A is for Apraxia

April 29th, 2018

As a parent, it can often be difficult to deal with the “labels” that your child is given when diagnosed with a speech or language impairment. Even more difficult, can be the reality of not fully understanding what they mean. So, this month we focus on one of the two “Big A’s” in the speech therapy world – APRAXIA.

There are various things that can lead to delays in speech development and Apraxia is one of them.

In a nutshell, Apraxia is difficulty with the planning of movement needed to produce speech.  It could be oral or motor movements (movement of the structures needed for speech vs balancing or apparent clumsiness) and in most of the cases a child could have  difficulty with both. These problems usually occur from a young age but could also be apparent in older children where they have difficulty with sequencing activities, reading or writing and sentence formulation.

Often with children, one of the first things we would like to do is get to the root of the problem, but with Apraxia there is no definite cause of it. These children’s brains work differently from those of their peers causing them to have motor planning difficulties and unclear speech.  Childhood Apraxia of speech can range from severe (e.g. the child cannot say any words and struggles to imitate sounds and/or even facial or oral movements) to moderate (e.g. the child is able to say most words but struggles with longer words and sentences) to mildly affected (e.g. the child has difficulty with story sequencing and sentence formulation).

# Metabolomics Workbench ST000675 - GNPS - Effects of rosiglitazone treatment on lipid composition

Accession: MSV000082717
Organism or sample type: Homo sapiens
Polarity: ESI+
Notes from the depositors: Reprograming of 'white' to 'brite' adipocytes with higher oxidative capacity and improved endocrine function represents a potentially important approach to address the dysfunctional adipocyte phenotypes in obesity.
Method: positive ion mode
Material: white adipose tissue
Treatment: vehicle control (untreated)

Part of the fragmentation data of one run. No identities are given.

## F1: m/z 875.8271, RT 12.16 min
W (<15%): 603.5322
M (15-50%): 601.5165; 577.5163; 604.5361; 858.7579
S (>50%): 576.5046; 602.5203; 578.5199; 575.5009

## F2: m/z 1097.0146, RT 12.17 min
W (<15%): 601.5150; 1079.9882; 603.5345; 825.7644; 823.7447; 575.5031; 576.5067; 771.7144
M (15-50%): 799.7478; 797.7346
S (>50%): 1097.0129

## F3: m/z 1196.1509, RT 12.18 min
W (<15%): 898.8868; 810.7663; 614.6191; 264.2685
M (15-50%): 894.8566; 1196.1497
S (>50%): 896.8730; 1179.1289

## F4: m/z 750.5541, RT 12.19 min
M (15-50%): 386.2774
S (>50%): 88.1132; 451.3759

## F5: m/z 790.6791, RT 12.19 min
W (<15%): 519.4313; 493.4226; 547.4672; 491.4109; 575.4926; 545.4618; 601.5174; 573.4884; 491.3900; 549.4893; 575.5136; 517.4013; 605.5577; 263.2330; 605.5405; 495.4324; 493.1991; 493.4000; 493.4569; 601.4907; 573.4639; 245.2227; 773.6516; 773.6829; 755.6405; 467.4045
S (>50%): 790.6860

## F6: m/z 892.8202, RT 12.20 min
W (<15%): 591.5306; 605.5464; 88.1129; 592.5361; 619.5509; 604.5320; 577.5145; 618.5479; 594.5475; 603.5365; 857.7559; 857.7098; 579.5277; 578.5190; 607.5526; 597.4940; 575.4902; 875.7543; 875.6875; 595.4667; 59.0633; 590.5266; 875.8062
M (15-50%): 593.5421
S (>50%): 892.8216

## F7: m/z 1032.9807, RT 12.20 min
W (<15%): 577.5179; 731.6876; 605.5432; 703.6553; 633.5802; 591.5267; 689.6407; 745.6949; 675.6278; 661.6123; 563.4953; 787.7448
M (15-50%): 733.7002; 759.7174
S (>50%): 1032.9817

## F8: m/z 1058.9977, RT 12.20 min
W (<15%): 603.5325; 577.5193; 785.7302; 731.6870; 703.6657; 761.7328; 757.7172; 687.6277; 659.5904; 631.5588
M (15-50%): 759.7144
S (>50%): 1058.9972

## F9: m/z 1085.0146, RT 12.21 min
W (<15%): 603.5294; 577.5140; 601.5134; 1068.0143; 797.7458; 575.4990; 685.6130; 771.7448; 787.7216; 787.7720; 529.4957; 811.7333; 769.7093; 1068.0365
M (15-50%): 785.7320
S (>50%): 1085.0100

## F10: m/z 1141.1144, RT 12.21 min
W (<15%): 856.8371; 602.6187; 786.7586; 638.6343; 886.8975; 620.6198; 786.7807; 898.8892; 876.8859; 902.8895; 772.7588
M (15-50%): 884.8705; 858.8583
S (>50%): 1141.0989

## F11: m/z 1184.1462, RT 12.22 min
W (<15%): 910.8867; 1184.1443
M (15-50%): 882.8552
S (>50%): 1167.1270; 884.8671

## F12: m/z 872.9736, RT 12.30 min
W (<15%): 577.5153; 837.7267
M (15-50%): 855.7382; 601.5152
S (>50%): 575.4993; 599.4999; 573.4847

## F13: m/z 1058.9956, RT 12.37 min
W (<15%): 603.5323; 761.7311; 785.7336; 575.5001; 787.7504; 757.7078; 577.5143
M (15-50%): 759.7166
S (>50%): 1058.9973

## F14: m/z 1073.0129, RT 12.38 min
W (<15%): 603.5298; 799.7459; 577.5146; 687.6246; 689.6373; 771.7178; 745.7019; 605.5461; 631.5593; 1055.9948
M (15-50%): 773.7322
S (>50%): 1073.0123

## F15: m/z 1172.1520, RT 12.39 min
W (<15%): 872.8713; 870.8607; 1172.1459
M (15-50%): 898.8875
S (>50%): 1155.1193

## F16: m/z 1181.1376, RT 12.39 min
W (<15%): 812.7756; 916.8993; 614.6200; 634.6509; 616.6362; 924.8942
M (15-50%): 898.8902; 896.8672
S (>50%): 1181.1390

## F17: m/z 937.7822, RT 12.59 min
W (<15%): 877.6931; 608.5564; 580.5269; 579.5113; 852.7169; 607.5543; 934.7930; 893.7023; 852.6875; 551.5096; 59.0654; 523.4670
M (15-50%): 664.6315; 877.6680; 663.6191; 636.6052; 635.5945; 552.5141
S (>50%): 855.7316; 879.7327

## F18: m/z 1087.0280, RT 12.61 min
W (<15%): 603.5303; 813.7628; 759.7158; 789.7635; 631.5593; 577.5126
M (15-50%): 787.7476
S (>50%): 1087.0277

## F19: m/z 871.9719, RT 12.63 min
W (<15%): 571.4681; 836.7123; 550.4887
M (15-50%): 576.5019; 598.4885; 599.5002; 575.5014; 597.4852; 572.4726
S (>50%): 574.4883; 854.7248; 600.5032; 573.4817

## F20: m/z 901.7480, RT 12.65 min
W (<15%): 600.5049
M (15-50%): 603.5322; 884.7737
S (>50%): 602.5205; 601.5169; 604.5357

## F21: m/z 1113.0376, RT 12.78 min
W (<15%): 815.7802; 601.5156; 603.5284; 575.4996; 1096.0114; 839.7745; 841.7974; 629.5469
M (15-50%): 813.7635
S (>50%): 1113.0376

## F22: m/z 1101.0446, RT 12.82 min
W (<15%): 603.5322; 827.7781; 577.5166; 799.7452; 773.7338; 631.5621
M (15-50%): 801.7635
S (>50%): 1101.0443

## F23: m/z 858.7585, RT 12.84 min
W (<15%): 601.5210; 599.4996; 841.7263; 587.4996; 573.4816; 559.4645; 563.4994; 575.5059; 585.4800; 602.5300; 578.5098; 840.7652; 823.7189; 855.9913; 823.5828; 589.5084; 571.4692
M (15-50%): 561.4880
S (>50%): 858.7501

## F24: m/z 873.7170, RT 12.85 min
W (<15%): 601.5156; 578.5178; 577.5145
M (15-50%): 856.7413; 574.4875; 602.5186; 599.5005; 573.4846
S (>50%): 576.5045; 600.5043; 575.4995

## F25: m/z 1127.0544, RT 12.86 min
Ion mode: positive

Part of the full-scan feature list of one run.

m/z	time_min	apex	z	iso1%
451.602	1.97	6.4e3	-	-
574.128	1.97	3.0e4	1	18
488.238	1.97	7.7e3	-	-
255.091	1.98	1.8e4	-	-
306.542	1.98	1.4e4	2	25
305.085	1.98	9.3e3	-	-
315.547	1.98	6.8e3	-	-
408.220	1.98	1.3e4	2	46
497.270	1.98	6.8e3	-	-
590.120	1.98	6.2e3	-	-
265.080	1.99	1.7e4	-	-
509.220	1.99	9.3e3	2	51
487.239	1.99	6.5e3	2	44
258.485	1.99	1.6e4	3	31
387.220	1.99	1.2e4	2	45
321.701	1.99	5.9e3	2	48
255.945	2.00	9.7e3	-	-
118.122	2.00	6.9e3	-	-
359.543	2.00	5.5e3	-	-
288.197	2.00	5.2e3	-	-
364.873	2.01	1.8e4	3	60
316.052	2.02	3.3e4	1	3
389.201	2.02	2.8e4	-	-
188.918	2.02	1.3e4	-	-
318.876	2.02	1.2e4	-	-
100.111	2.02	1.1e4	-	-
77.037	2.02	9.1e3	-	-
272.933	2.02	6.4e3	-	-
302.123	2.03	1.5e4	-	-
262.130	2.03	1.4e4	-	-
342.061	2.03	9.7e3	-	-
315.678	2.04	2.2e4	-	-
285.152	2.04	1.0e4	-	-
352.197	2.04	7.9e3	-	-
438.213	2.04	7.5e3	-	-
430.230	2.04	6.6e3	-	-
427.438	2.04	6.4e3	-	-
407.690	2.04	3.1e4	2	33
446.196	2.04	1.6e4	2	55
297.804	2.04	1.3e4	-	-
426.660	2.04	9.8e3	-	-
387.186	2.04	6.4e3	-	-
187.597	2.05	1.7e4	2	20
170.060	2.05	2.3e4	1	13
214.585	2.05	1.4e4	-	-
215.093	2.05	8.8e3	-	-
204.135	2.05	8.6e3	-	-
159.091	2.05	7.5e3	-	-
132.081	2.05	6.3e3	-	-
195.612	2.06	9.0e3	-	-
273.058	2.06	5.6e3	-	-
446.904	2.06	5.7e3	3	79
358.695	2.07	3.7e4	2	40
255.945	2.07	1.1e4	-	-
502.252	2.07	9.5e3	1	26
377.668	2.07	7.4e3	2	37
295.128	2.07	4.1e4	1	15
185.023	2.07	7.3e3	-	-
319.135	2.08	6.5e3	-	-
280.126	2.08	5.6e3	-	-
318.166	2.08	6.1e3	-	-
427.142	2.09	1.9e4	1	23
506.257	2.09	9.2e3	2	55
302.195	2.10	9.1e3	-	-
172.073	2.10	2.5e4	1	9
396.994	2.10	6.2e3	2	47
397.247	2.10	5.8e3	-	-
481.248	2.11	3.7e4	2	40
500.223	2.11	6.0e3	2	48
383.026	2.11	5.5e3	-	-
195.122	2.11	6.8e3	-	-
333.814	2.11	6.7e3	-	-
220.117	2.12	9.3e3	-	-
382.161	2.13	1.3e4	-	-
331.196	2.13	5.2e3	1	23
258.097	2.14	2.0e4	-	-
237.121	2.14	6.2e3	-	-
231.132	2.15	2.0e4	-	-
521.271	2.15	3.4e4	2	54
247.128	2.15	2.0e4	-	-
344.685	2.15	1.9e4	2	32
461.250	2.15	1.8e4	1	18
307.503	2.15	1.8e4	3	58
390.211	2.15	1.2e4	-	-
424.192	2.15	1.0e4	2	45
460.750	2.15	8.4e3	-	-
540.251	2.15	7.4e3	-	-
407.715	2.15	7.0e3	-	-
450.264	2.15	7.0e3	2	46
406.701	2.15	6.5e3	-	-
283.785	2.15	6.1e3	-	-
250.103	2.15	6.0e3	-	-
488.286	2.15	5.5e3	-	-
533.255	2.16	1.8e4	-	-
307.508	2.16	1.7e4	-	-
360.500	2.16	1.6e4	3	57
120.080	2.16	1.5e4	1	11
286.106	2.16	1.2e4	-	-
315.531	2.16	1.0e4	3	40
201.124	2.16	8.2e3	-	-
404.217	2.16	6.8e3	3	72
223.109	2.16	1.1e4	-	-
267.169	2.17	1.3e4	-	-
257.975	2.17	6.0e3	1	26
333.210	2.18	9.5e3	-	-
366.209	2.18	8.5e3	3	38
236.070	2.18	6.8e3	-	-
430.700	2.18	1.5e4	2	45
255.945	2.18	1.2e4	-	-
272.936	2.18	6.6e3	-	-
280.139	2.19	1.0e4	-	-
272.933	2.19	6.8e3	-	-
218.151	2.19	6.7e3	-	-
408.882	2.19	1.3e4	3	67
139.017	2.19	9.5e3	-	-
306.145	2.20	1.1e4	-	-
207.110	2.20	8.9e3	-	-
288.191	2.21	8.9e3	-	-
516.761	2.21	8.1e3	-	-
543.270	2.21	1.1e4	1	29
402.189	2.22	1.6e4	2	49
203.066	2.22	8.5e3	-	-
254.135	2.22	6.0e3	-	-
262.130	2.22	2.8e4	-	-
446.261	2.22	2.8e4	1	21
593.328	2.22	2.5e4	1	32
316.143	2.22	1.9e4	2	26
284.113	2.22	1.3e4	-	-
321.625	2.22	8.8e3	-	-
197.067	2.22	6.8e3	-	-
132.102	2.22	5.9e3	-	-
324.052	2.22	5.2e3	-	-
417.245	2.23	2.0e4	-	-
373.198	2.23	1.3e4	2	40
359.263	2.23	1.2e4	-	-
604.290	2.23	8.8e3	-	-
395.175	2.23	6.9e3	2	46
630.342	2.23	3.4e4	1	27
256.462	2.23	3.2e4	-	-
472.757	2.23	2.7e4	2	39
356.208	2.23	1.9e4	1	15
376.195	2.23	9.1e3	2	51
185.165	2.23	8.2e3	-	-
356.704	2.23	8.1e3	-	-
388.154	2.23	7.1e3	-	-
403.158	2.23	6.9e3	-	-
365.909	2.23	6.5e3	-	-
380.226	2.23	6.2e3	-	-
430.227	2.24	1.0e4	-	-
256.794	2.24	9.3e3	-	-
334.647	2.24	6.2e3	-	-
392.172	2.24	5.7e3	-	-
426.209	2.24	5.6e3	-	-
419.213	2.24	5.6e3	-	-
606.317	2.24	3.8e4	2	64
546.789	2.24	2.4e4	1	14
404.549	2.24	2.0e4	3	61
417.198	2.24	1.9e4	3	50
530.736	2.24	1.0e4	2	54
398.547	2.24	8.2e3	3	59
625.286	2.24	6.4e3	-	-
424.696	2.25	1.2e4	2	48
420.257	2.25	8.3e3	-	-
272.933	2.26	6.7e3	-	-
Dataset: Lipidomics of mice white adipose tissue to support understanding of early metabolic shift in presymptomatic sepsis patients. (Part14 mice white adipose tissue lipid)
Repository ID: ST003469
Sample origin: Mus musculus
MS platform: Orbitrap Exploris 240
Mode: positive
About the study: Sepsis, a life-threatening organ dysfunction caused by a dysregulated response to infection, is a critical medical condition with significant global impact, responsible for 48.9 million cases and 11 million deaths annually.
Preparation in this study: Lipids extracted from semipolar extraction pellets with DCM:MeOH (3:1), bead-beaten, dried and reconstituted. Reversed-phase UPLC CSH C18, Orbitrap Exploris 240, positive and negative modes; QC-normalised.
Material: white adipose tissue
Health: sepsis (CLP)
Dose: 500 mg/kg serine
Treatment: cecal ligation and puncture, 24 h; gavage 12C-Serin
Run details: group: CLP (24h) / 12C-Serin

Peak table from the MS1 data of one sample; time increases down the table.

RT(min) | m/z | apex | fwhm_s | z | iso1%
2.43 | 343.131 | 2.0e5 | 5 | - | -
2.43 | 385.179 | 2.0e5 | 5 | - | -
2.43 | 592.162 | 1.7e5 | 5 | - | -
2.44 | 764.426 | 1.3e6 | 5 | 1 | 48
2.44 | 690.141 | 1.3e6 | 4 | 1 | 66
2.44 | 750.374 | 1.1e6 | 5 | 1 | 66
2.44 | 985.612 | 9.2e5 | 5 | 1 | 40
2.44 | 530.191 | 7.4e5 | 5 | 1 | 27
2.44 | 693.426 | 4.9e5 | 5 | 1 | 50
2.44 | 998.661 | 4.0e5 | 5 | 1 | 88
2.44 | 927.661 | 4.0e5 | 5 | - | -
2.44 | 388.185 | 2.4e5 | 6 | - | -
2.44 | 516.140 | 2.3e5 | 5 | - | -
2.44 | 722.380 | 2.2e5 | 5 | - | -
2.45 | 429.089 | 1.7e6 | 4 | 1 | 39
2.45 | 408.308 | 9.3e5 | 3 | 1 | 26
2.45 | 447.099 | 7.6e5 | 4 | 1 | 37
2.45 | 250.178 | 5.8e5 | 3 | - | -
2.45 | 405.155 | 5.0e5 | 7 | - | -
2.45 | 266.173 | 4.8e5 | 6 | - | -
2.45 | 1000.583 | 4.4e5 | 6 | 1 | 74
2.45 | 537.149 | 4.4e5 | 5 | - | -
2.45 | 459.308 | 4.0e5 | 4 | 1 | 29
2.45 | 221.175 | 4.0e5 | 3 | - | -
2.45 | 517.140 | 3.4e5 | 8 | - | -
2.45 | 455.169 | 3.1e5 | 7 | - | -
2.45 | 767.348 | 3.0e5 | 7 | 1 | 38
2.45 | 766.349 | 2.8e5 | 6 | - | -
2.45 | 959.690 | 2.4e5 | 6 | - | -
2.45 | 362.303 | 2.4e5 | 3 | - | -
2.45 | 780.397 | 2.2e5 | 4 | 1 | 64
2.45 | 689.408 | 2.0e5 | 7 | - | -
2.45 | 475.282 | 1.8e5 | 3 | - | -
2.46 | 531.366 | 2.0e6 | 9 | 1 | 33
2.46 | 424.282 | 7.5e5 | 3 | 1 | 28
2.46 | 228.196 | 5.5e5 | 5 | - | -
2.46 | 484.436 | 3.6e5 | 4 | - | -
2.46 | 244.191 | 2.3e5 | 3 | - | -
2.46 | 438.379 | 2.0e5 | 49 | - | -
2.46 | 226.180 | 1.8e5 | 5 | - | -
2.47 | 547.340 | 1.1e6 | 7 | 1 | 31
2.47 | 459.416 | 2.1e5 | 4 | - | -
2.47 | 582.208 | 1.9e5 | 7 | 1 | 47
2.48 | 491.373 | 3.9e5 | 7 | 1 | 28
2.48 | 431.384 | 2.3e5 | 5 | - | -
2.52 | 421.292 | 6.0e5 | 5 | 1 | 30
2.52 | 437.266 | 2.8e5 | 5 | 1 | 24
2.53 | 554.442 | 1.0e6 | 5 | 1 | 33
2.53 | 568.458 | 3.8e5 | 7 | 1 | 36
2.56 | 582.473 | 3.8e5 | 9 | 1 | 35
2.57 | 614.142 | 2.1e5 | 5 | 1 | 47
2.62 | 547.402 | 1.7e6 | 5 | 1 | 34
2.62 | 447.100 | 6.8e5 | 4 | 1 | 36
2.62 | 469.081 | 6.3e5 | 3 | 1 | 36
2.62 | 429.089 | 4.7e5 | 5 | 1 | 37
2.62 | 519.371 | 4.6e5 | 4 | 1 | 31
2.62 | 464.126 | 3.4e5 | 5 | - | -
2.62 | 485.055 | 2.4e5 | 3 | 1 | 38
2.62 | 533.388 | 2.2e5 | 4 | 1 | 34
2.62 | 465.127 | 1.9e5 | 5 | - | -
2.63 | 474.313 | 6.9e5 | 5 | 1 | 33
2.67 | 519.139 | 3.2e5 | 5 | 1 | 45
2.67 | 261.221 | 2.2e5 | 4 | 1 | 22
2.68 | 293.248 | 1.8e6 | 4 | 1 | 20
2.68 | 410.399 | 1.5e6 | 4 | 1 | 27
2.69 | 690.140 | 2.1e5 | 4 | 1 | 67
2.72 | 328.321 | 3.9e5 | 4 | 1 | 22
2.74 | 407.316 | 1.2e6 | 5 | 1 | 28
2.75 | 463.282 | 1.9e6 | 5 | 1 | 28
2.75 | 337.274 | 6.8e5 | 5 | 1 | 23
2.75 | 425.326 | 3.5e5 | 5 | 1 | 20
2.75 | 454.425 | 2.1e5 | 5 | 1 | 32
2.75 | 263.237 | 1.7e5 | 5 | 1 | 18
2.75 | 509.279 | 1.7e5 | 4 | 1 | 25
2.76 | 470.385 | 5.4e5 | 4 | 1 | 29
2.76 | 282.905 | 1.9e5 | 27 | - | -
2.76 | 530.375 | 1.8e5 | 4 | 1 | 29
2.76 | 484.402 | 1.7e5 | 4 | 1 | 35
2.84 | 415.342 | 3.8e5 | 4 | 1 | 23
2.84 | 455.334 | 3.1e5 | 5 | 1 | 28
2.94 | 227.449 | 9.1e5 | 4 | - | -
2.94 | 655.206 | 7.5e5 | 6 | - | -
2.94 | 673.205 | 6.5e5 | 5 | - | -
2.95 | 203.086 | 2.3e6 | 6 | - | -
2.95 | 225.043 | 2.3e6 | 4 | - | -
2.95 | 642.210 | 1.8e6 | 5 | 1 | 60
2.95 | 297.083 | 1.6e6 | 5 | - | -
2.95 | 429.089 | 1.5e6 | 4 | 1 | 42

Apraxia of speech often leads to a lot of frustration in a child.  This is because they know what they want to say, but cannot form the words properly and they often come out sounding incorrect. If diagnosed early with proper intervention and hard work, children with Apraxia of speech can show immense improvement and learn to communicate effectively causing less frustration in the future.

For parents dealing with childhood Apraxia, we suggest reading the links below for further explanation.
April Vogt (Speech Language Pathologist), June 2013

Laura Smith, 2015

Laura Mize
This website is a wonderful resource with activity books as well as podcasts on speech and language stimulation and developmental milestones.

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